By Gertrude Chavez-Dreyfuss
NEW YORK (Reuters) – The dollar rose on Friday after five straight days of losses, bolstered by data showing the U.S. economy created way more jobs than expected in November, backing the Federal Reserve’s stance of keeping interest rates on hold after cutting them three times this year.
Gains in the dollar though were modest despite a robust jobs number. The greenback has been pummeled all week due to a slew of weaker-than-expected U.S. data in manufacturing and services with investors coming to grips with the reality that the economy is slowing down.
Friday’s jobs report provided a respite from all the pessimism on the economy amid poor numbers and persistent uncertainty on U.S.-China trade negotiations.
Data showed nonfarm payrolls increased by 266,000 jobs last month, with manufacturing recouping all 43,000 positions lost in October. Economists polled by Reuters had forecast payrolls rising by 180,000 jobs in November.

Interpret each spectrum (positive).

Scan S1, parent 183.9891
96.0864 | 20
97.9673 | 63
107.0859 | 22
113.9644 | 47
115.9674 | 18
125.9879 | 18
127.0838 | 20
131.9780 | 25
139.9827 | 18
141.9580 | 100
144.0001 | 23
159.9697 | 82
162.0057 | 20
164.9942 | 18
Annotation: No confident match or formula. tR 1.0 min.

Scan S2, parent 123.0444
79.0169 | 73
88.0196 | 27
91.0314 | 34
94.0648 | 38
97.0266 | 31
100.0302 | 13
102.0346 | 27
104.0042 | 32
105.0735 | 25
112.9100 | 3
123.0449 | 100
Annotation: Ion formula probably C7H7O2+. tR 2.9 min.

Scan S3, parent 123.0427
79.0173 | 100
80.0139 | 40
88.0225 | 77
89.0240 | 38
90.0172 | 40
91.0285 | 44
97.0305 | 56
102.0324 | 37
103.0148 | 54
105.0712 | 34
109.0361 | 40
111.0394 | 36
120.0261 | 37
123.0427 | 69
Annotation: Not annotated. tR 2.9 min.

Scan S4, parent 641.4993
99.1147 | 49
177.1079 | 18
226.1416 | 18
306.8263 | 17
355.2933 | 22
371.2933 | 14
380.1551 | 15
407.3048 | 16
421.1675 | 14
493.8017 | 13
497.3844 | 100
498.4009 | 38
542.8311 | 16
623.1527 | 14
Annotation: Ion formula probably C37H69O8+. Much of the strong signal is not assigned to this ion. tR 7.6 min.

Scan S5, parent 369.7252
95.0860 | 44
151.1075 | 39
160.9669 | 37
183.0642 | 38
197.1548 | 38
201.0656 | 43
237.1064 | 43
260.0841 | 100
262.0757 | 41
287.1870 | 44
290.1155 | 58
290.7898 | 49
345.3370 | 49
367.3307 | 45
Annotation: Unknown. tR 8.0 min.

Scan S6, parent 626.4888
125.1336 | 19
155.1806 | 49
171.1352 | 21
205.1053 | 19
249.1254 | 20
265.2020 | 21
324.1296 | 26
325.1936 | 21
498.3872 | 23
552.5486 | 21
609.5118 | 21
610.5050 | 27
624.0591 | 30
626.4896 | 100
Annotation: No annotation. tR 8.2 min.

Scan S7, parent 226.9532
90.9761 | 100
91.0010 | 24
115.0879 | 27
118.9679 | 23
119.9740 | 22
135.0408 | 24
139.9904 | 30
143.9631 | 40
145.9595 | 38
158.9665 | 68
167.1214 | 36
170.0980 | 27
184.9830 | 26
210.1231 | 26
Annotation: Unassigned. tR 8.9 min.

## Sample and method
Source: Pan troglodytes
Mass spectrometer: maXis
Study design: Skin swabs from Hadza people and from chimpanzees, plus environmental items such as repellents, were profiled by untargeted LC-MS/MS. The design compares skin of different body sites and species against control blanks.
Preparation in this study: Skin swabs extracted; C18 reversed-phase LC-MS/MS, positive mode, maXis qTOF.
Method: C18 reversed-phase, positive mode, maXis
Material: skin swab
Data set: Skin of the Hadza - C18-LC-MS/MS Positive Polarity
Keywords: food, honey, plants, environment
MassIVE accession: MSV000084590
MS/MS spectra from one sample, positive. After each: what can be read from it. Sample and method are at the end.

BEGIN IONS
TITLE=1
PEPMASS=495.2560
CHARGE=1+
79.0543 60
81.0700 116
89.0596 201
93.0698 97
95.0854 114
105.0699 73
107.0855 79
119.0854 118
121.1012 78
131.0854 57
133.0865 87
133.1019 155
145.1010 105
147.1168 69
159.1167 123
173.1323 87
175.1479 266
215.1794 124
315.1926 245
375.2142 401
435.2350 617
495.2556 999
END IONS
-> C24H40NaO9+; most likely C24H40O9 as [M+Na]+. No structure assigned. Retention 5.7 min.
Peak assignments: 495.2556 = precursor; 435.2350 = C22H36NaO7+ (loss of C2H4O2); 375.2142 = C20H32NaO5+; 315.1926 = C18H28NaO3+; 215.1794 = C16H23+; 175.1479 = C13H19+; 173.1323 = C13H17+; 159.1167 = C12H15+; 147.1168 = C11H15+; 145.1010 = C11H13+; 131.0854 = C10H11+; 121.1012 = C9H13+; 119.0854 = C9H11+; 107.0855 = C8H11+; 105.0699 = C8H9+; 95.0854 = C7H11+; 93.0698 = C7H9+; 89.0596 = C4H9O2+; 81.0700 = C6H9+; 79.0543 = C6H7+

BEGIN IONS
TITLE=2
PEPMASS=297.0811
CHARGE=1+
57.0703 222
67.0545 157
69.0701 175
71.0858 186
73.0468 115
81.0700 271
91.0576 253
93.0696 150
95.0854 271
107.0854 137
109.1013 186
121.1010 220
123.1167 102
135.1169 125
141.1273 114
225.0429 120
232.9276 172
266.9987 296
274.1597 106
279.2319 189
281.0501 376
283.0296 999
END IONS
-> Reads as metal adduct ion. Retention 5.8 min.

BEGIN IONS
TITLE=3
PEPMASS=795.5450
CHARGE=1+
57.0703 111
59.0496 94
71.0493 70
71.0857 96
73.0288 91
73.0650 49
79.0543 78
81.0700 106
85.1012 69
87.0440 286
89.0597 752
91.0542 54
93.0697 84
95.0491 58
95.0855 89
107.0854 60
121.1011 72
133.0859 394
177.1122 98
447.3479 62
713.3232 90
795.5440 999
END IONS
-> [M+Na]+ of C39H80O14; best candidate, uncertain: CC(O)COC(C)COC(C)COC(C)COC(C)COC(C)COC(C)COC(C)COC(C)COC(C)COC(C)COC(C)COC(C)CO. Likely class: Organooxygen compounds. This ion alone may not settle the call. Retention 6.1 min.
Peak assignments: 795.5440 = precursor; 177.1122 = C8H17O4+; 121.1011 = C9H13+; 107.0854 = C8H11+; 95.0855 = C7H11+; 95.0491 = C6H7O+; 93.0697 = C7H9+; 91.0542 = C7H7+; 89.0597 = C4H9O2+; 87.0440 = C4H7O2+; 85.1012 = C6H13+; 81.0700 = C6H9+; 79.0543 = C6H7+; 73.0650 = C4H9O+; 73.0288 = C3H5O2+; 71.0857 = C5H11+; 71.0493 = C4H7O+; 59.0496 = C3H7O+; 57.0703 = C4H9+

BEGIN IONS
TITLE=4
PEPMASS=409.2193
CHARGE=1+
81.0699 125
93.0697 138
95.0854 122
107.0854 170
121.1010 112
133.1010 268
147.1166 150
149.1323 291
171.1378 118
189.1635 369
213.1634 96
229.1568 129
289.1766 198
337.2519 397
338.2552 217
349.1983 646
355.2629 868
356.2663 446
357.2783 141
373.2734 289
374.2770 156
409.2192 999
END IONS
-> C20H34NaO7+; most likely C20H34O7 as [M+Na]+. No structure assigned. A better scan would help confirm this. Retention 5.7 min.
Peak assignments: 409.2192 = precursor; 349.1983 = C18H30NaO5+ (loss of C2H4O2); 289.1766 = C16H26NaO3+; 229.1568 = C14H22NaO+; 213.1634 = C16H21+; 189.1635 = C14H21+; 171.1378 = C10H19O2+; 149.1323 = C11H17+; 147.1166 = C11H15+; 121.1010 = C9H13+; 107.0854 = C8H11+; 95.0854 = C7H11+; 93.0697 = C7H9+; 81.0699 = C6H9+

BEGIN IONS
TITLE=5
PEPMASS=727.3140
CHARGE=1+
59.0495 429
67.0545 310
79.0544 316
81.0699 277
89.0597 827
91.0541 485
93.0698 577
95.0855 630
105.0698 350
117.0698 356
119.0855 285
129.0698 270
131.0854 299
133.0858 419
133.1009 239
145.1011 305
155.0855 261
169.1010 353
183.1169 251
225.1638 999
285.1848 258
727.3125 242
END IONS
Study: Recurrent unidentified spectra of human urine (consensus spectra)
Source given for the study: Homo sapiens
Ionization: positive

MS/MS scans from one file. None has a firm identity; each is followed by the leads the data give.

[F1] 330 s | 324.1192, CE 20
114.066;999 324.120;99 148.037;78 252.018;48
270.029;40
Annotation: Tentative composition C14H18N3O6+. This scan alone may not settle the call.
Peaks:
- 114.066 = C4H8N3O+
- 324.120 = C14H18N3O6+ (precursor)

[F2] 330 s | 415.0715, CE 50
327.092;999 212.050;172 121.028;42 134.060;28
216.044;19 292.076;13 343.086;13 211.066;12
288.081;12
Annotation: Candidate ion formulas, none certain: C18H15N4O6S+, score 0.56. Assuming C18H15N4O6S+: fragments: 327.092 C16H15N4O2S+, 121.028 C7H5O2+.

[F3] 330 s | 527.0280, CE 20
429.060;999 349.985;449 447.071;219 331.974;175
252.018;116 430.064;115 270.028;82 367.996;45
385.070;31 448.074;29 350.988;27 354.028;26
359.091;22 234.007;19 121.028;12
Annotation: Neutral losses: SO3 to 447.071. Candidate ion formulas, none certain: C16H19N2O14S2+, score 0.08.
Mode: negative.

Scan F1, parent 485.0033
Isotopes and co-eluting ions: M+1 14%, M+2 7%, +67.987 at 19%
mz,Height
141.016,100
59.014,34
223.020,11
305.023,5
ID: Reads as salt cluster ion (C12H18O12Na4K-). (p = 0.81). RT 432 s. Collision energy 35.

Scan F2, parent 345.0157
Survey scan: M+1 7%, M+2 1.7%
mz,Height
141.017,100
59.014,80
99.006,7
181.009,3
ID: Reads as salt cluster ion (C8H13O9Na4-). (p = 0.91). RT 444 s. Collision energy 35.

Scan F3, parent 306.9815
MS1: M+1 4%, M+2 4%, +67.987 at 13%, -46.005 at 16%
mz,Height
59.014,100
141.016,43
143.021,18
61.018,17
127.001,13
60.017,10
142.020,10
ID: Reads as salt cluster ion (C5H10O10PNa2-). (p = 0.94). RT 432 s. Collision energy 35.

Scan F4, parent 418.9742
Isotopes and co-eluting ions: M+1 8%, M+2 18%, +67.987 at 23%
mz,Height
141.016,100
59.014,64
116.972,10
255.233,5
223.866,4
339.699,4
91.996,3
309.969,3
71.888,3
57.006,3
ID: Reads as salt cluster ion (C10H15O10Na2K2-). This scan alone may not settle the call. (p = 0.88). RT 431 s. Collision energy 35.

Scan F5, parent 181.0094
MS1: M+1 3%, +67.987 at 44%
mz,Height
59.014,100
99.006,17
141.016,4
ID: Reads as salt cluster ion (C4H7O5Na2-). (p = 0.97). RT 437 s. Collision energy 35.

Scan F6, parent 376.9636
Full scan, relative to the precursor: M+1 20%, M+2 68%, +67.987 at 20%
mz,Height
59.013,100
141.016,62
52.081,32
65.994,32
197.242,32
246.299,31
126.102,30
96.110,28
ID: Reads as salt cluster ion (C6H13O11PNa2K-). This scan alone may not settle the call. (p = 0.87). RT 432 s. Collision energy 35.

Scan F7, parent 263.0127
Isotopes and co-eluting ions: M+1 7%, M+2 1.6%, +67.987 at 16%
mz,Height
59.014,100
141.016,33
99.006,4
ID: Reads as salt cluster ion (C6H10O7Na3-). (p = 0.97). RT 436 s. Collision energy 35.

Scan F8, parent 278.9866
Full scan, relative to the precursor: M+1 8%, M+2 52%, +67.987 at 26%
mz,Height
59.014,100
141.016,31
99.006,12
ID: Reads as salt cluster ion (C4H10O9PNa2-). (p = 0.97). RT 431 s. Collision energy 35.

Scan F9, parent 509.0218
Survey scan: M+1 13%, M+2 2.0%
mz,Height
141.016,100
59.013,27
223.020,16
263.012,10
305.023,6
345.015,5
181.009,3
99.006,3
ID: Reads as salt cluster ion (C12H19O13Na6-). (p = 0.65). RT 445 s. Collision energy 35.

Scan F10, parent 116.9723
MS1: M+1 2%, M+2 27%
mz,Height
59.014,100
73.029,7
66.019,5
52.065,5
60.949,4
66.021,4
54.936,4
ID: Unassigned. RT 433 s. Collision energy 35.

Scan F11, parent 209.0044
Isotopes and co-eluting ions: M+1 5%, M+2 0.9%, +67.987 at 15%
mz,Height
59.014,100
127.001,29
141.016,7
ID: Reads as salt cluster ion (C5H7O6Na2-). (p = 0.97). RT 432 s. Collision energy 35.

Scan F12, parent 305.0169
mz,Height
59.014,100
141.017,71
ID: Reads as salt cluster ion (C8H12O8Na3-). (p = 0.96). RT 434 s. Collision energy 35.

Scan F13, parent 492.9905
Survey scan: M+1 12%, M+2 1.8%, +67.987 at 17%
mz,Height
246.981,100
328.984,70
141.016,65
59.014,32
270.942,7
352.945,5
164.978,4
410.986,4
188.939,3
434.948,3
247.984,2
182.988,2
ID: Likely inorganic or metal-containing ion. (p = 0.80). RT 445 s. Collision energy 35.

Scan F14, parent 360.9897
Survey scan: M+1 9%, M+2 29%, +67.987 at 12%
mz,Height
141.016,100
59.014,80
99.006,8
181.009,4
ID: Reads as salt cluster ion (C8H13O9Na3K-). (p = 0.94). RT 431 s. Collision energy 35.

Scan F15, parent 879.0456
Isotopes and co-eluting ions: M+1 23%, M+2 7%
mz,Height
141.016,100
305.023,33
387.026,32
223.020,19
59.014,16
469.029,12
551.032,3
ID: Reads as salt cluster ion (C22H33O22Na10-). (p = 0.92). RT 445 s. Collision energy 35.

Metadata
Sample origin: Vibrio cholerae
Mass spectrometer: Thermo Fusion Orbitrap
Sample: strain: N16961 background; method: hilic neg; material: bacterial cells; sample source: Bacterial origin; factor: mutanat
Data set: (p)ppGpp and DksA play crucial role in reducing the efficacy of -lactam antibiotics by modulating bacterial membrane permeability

Despite Friday’s gains however, the dollar was still on track for its worst weekly percentage loss since mid-October.
“No question today’s jobs report is strong, but is it strong enough for people to change their views about the economy?” said Marc Chandler, chief market strategist at Bannockburn Global Forex in New York.
“I still think the U.S. economy is weakening and I don’t think today’s number is going to change people’s expectations for Q4 GDP (gross domestic product), which I think is headed toward 1%,” he added.
Earlier in the week, U.S. data showed dismal figures on private payrolls and services activity, and a weak manufacturing activity index and construction spending figures
In midmorning trading, the dollar index gained 0.3% to 97.674 <.DXY>. For the week, the dollar was down 0.6%, its largest weekly loss in 1-1/2 months.
The dollar was up slightly against the yen at 108.84 yen
The euro, on the other hand, fell to 1.1074, down 0.3%
Sterling cooled off a bit on Friday, down 0.3% at $1.3126
(Reporting by Gertrude Chavez-Dreyfuss; editing by John Stonestreet and Jonathan Oatis)